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Palely loitering

8 May 2012

Canadian Garry Ledouce recently relocated to Mexico after living in Switzerland.  He blogs at Mexico Observer .  This originally appeared in MexConnect “General Living forum”, and reprinted (with a few minor editorial changes) with Don Garry’s kind permission:

… I am a North American Indian. I get a few stares, but only because people think that I am a rather large size Mexican. I can wander for days and no one looks at me. I can spotch down on the street in a doorway and people walk around my feet without looking at me. Like Kermit said… its nice to be brown.

In Canada and in Europe it is different. In Canada I get looked at suspiciously and if I am in the west, say Saskatoon or northern Ontario, people look at me with disgust often. I get followed by security in department stores and policemen glare at me.

In Europe, i get looks of puzzlement. There is something familiar about me but people don’t get it … People smile sometimes and say, “Hey you are an Indian eh?”, or “Is it not terrible what people are doing to the wolves?”,. and that sort of stuff.

In Mexico, i just get ignored and I love it.

I see gringos a lot. wandering and palely loitering. Always in some conspiracy on a corner or darting furtively from here to there. These folks stand out. Shorts. baseball hats, red skin and the women in Mexican artisanal clothing that a Mexican would not be caught dead in except for feast days where it is a costume. And the shoes:  Mexican have beautiful shoes. It seems that most have a shoe fetish for example. And everything is fashion and it is a delight.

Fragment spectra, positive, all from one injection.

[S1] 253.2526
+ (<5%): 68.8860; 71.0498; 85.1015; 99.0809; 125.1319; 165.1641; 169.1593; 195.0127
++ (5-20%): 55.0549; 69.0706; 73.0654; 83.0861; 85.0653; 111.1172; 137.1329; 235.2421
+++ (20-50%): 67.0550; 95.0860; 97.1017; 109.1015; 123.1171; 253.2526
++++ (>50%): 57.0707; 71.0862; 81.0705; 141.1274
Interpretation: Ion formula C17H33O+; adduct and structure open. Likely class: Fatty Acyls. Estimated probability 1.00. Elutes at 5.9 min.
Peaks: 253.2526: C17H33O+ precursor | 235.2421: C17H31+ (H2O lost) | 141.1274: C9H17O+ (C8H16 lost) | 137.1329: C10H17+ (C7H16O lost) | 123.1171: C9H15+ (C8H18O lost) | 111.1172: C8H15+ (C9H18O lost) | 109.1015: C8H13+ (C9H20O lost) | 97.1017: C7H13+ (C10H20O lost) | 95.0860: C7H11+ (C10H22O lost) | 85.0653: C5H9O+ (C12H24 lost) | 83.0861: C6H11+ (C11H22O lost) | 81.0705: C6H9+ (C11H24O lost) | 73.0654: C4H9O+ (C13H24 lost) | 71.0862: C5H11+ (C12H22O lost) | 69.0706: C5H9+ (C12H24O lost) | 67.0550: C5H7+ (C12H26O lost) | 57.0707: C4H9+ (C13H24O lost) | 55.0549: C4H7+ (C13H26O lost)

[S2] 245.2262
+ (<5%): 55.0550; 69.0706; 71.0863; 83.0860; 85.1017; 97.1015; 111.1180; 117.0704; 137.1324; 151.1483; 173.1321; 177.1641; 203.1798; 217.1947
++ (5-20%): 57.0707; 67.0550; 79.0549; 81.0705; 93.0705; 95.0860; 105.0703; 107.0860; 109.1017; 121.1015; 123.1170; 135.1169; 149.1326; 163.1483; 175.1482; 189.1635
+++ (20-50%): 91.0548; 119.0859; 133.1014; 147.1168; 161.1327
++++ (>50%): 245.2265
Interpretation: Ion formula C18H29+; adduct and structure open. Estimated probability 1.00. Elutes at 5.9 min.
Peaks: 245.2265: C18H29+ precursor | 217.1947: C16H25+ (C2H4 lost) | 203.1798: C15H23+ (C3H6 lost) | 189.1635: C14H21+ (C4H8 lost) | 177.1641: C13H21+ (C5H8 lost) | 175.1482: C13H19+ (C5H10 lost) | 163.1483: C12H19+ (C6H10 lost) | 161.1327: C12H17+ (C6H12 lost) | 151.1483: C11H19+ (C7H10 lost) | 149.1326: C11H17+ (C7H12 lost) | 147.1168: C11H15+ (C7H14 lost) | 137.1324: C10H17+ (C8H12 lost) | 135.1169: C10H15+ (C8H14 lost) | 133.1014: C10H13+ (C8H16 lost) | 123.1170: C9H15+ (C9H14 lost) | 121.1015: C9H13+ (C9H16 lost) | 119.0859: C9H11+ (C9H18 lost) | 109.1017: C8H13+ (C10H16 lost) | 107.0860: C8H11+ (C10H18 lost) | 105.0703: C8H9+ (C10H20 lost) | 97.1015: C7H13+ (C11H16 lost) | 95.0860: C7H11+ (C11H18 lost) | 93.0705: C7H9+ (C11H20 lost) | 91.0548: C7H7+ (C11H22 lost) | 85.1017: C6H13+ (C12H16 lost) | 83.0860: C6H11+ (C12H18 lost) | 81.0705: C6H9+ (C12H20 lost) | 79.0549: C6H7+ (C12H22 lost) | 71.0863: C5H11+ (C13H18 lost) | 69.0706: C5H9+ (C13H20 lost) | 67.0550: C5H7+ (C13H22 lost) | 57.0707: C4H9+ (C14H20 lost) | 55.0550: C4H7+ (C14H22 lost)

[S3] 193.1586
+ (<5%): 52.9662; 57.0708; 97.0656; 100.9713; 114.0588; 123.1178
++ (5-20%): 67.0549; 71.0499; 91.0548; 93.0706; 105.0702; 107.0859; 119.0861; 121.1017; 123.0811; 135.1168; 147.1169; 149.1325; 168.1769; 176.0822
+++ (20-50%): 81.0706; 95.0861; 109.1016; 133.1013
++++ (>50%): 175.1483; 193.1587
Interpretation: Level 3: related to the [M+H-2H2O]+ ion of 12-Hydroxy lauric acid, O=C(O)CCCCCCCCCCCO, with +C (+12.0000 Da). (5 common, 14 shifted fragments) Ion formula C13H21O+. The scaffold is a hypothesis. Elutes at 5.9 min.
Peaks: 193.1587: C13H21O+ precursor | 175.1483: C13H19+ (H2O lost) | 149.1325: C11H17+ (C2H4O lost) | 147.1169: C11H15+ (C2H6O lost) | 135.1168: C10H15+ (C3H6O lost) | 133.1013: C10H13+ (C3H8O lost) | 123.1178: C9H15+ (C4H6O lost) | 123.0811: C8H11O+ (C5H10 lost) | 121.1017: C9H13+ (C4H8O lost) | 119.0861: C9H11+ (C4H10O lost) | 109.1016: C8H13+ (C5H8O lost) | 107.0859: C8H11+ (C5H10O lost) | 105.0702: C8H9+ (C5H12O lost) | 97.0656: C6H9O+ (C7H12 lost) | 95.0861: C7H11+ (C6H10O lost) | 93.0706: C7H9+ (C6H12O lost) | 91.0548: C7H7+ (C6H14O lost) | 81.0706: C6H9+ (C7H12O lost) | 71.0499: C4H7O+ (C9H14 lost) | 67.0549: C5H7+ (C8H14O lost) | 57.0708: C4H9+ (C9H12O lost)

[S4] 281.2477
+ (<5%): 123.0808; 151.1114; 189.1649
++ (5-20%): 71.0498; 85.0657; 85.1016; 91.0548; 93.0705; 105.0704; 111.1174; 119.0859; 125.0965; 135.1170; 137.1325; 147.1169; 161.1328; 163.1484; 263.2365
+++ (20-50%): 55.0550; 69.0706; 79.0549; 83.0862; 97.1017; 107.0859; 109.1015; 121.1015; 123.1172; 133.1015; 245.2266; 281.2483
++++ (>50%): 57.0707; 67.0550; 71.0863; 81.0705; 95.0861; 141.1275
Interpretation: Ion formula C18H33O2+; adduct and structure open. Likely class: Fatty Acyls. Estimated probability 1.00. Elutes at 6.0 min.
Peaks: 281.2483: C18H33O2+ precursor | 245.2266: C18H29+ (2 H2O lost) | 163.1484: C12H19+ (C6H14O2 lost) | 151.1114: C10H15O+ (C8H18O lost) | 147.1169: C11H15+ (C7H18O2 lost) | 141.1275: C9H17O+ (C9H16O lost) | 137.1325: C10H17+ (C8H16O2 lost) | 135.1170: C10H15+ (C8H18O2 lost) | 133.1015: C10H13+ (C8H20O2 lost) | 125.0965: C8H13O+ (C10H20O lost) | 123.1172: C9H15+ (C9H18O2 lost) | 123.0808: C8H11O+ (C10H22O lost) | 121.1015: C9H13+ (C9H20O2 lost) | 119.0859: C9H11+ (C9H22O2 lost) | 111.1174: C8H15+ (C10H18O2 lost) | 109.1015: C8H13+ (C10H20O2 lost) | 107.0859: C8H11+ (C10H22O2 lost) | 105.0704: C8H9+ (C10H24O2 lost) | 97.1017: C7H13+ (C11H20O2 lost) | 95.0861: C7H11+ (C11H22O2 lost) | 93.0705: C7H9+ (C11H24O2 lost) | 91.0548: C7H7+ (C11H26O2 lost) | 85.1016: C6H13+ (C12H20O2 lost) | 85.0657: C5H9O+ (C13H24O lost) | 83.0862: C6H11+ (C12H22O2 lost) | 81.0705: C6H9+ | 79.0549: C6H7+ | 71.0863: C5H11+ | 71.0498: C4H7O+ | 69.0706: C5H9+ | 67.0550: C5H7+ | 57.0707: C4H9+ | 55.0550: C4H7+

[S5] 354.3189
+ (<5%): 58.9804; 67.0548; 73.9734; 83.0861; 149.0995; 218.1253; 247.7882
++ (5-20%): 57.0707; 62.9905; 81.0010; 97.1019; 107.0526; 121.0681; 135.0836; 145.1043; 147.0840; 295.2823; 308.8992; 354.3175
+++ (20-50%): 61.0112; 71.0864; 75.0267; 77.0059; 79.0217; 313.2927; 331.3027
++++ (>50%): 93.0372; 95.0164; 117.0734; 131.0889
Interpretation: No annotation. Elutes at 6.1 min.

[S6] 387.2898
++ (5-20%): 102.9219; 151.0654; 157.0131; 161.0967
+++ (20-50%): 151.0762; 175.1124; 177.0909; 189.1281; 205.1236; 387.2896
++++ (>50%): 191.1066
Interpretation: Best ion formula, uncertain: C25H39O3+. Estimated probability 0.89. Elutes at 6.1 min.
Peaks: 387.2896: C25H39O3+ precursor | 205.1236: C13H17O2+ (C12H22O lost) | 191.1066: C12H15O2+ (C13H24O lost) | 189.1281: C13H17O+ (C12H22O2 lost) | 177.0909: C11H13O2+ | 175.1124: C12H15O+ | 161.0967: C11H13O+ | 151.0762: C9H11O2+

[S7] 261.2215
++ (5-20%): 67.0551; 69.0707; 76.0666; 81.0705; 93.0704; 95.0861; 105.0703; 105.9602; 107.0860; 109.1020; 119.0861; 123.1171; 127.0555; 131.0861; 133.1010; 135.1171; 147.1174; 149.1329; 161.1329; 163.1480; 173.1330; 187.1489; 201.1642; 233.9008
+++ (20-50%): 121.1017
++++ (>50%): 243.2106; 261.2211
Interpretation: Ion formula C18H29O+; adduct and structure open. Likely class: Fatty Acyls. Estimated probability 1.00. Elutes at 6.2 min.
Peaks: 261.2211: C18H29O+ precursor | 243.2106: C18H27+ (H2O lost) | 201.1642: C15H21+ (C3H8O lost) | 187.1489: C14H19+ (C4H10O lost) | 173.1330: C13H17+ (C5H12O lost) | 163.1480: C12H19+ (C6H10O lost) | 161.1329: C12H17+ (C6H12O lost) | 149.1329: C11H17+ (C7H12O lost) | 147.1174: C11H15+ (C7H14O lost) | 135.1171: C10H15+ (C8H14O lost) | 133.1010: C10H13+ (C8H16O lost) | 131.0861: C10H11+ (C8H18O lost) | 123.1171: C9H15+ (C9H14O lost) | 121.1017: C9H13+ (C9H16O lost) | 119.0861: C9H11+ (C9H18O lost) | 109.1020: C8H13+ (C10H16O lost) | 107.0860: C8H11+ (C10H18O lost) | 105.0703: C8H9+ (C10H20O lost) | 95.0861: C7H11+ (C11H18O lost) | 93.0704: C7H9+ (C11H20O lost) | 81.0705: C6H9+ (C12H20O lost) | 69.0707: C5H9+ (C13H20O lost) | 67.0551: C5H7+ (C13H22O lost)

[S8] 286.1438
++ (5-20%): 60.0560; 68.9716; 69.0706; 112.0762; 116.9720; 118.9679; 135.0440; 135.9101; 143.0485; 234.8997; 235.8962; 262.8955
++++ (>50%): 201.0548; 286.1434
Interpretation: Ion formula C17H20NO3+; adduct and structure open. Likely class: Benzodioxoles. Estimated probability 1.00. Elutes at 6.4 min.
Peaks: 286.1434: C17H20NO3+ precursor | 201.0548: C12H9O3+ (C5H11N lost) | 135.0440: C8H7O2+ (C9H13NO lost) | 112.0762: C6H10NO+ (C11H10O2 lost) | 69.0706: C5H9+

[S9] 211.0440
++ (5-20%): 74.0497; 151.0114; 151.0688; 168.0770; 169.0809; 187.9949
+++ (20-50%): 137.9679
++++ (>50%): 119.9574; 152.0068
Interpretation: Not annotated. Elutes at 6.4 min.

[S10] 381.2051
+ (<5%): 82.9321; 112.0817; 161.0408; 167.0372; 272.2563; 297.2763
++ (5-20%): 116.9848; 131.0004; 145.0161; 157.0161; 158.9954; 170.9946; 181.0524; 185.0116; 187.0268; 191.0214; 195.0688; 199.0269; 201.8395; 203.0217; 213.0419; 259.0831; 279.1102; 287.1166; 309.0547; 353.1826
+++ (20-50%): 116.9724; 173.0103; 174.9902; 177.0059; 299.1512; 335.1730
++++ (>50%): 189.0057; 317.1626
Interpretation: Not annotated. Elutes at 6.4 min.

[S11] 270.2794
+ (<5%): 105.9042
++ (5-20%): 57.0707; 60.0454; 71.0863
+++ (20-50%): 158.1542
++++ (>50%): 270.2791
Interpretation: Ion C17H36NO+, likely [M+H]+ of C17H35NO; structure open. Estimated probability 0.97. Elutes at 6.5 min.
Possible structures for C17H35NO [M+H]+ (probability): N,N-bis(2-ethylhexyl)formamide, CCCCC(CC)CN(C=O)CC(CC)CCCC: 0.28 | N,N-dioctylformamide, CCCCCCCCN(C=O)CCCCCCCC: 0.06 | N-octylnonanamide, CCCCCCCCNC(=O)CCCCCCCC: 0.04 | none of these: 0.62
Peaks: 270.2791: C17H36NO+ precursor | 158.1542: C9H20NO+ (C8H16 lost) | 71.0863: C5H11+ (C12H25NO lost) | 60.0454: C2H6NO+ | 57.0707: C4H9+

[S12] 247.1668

I dress more Mexican. Long pants. pressed, golf shirt, no hat usually and a thousand yard stare. I wear good solid shoes with socks.

Dressing any other way is an insult to your neighbours. I usually give money to the beggars, certainly the old ones who need it. They really dont have pension. To the kids i say like the mexicans do, “Go to school” or “Get a job”.  The usual stuff.

I always call ladies, regardless of their age, “señorita”; the boys who serve me, “joven.”; and I always refer to the elders who have stores or do expert work as either “maestro” (a carpenter etc.) or “Don”. with the persons first name —  Don José or Don Miguel. It is only polite to do this. I have some even now calling me “Don Garry” — my hair is greying more each day.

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